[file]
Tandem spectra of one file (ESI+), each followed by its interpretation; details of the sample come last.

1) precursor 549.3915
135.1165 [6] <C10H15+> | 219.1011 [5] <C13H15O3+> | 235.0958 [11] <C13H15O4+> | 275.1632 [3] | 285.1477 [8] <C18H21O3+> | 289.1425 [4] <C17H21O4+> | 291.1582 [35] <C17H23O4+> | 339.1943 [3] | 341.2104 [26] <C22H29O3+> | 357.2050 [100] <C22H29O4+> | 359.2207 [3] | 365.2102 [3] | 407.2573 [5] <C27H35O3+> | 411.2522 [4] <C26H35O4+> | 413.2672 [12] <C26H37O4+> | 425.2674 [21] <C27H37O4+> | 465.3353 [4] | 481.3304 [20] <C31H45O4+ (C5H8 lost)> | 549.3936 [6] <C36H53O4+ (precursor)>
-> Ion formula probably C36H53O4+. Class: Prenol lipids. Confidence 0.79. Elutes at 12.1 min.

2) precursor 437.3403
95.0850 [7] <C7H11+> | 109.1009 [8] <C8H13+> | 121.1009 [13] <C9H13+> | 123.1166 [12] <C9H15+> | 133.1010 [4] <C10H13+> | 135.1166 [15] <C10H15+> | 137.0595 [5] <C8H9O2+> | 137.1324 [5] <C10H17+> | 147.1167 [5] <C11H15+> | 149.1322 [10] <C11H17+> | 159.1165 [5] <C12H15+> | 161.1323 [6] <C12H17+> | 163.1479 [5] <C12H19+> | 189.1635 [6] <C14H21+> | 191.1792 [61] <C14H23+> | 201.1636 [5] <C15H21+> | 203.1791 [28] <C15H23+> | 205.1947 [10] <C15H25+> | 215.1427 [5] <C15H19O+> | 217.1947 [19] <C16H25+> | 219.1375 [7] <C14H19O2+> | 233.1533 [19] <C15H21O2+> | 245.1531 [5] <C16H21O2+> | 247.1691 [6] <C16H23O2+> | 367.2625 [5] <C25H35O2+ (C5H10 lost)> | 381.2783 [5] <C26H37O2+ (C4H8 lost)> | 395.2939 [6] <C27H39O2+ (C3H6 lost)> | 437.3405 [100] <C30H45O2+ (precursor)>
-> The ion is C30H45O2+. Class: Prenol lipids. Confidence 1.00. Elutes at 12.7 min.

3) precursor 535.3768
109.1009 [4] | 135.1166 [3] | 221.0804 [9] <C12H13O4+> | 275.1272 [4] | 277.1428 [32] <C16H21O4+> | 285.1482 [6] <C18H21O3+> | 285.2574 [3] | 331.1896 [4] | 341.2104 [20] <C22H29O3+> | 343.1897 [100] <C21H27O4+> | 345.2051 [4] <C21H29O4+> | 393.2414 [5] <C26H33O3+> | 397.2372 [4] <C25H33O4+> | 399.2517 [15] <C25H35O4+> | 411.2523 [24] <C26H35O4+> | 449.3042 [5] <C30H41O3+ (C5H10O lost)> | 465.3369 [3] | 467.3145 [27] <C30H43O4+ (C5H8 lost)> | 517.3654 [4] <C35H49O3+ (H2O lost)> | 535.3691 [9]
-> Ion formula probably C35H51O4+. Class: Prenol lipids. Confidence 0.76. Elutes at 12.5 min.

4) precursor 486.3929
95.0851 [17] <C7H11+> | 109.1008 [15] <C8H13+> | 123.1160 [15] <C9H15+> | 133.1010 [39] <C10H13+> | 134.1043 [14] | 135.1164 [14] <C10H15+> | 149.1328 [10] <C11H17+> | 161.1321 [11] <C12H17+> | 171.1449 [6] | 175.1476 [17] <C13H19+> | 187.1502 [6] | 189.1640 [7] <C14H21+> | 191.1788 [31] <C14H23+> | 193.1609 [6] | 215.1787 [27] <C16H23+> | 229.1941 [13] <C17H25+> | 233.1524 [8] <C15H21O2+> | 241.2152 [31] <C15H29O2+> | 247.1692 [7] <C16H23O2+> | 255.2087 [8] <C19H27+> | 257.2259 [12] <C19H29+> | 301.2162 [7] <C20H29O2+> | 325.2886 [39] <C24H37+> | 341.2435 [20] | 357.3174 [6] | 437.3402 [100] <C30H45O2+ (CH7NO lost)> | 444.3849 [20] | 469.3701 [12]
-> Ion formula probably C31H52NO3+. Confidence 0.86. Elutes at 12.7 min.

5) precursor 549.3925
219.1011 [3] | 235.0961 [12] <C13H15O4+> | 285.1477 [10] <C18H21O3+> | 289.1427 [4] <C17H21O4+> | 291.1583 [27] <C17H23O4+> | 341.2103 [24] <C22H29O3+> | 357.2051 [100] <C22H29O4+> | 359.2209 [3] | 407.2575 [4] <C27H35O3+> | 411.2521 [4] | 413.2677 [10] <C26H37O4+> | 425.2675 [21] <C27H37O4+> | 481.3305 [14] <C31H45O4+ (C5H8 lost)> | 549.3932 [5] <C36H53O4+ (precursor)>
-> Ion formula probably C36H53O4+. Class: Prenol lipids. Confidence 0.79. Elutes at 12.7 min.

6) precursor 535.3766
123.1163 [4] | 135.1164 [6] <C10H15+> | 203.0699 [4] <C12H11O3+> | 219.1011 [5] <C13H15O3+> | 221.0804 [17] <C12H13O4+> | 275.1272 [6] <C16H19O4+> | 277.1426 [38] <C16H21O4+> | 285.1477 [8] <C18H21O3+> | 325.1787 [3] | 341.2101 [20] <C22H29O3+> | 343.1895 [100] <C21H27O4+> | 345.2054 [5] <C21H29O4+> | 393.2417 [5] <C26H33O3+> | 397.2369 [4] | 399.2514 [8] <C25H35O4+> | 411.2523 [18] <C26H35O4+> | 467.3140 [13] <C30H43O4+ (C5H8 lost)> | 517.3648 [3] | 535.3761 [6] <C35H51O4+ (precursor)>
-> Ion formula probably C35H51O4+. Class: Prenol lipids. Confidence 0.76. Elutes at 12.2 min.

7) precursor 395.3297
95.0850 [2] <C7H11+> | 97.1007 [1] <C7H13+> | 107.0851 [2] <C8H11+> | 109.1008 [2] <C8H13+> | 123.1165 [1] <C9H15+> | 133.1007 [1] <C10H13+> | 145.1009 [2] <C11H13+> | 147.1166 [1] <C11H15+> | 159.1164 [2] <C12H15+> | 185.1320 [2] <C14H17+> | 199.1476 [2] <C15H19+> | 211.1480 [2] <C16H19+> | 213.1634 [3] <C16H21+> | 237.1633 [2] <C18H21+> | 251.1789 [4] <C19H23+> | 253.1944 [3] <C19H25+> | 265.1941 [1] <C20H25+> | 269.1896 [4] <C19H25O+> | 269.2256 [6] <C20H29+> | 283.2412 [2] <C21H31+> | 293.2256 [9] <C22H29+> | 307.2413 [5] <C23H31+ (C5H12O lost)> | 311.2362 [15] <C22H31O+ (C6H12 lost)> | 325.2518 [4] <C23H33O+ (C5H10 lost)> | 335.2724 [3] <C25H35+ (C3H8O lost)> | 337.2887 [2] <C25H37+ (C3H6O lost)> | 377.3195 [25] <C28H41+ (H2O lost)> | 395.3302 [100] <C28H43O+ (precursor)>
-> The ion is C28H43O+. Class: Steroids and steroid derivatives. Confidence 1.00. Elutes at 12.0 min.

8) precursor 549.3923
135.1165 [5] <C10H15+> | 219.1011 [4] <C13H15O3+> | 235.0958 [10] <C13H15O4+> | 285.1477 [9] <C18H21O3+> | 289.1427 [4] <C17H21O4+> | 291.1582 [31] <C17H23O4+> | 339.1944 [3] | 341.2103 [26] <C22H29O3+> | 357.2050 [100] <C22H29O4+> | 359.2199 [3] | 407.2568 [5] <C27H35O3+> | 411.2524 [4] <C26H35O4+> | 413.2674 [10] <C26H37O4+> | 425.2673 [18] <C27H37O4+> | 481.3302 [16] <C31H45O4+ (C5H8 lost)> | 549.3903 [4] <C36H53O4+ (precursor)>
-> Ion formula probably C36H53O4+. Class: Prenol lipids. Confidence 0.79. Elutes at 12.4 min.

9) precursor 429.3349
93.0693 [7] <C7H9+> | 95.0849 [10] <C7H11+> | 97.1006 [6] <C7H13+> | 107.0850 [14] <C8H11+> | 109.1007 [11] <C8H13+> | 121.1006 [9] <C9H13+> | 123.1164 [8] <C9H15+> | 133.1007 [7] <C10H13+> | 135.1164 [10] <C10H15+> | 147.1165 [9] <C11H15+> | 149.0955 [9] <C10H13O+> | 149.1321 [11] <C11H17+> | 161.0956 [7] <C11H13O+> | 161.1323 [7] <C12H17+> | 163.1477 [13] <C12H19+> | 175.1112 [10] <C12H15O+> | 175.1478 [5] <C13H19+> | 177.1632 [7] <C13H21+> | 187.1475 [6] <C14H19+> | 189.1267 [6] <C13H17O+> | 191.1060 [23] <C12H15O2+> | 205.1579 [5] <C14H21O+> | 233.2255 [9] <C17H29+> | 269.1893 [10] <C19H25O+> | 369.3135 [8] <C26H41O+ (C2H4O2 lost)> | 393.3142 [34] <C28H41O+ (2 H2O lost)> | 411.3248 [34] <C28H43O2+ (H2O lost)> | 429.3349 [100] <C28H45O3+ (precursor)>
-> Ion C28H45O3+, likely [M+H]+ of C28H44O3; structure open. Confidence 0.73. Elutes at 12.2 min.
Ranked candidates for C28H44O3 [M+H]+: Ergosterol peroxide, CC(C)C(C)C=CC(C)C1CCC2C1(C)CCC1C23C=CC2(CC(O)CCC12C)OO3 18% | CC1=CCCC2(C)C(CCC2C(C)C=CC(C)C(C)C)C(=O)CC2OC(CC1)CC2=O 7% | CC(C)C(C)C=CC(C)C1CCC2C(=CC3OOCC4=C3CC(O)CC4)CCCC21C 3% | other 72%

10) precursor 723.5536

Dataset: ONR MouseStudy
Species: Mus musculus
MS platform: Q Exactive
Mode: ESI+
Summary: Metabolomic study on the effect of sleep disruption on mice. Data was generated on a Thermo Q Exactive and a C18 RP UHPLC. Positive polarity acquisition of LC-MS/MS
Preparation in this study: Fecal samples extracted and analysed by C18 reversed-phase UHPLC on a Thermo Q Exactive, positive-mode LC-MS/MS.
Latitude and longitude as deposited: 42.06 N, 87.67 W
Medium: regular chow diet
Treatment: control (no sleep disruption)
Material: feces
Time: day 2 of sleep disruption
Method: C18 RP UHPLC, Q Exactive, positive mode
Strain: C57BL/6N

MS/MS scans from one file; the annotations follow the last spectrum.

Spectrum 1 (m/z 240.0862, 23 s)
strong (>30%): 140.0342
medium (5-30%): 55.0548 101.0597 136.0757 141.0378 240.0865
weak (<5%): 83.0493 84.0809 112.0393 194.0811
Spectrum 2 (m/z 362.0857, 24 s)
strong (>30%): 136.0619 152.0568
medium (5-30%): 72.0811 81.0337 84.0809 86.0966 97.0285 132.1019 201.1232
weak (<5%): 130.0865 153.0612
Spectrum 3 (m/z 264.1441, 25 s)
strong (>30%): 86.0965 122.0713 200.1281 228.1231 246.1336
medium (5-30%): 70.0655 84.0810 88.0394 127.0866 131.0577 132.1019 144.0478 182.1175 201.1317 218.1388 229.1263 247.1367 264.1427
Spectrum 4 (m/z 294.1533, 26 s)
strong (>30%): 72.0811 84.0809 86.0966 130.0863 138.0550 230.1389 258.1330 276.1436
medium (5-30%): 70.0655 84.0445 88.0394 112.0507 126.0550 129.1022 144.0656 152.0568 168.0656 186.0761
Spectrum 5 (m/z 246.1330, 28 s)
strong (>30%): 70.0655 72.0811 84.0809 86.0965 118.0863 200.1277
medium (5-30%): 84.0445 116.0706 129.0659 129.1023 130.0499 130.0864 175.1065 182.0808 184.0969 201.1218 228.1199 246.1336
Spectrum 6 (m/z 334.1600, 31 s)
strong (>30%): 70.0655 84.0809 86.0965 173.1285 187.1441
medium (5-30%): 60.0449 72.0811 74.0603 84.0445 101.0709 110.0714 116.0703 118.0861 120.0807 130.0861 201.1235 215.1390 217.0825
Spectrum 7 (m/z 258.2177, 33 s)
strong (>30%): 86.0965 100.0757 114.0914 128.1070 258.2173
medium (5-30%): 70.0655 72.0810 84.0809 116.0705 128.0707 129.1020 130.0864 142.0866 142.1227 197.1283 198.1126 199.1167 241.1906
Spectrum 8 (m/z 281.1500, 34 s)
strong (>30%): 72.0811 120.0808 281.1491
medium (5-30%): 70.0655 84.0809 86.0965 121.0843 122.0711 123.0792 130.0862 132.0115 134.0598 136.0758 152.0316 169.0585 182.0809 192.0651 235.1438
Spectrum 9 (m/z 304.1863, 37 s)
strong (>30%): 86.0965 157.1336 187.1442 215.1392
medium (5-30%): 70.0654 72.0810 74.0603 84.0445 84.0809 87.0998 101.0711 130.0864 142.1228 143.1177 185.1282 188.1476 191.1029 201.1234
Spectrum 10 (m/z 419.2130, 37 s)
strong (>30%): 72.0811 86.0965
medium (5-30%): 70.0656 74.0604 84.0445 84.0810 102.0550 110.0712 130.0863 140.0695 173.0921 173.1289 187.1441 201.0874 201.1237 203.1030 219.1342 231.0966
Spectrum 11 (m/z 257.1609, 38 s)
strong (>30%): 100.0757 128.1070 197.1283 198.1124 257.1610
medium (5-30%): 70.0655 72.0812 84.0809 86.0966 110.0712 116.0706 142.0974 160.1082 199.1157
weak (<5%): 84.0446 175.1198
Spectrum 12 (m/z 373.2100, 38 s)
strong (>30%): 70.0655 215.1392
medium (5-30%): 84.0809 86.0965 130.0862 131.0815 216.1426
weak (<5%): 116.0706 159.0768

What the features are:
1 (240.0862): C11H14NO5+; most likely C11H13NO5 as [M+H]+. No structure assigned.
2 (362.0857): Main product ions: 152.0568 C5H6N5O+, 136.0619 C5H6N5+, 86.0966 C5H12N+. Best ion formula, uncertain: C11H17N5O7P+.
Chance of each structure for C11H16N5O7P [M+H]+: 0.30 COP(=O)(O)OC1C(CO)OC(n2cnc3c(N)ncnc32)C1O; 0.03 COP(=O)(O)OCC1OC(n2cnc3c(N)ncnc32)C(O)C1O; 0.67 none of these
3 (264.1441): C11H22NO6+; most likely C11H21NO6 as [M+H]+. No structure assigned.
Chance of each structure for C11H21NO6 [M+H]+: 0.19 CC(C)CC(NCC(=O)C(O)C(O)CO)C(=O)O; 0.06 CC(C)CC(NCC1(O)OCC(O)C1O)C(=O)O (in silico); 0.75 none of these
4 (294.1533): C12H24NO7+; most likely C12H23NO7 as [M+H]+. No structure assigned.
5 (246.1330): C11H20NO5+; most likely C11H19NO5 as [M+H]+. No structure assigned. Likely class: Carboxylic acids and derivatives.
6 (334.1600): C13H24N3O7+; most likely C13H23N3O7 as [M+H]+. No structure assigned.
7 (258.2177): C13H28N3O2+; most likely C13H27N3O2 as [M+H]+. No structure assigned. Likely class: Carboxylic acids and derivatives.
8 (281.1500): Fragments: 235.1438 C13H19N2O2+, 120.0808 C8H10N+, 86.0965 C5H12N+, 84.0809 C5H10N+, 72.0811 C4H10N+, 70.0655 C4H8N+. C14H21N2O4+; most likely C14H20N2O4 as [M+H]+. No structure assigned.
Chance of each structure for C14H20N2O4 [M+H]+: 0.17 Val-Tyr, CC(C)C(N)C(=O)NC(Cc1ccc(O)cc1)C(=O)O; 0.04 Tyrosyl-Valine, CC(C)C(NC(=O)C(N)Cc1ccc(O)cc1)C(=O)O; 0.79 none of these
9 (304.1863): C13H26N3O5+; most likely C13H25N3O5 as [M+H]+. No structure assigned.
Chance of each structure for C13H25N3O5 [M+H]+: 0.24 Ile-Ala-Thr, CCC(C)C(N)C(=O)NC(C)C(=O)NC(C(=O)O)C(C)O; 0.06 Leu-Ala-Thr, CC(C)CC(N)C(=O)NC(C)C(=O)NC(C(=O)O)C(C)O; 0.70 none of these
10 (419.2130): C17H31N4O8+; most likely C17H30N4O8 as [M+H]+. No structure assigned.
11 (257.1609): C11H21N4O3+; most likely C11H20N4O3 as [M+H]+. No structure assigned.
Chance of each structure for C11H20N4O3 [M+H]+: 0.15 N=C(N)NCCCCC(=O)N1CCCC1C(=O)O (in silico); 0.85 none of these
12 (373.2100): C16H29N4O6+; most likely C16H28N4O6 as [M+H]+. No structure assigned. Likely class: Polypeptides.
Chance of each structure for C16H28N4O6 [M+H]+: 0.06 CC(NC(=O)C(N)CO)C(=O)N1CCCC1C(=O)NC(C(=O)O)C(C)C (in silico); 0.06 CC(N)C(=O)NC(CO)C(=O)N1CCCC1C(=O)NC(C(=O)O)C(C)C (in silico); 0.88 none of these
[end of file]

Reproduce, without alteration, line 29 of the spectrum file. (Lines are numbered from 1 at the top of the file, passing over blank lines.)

Ranked candidates for C28H44O3 [M+H]+: Ergosterol peroxide, CC(C)C(C)C=CC(C)C1CCC2C1(C)CCC1C23C=CC2(CC(O)CCC12C)OO3 18% | CC1=CCCC2(C)C(CCC2C(C)C=CC(C)C(C)C)C(=O)CC2OC(CC1)CC2=O 7% | CC(C)C(C)C=CC(C)C1CCC2C(=CC3OOCC4=C3CC(O)CC4)CCCC21C 3% | other 72%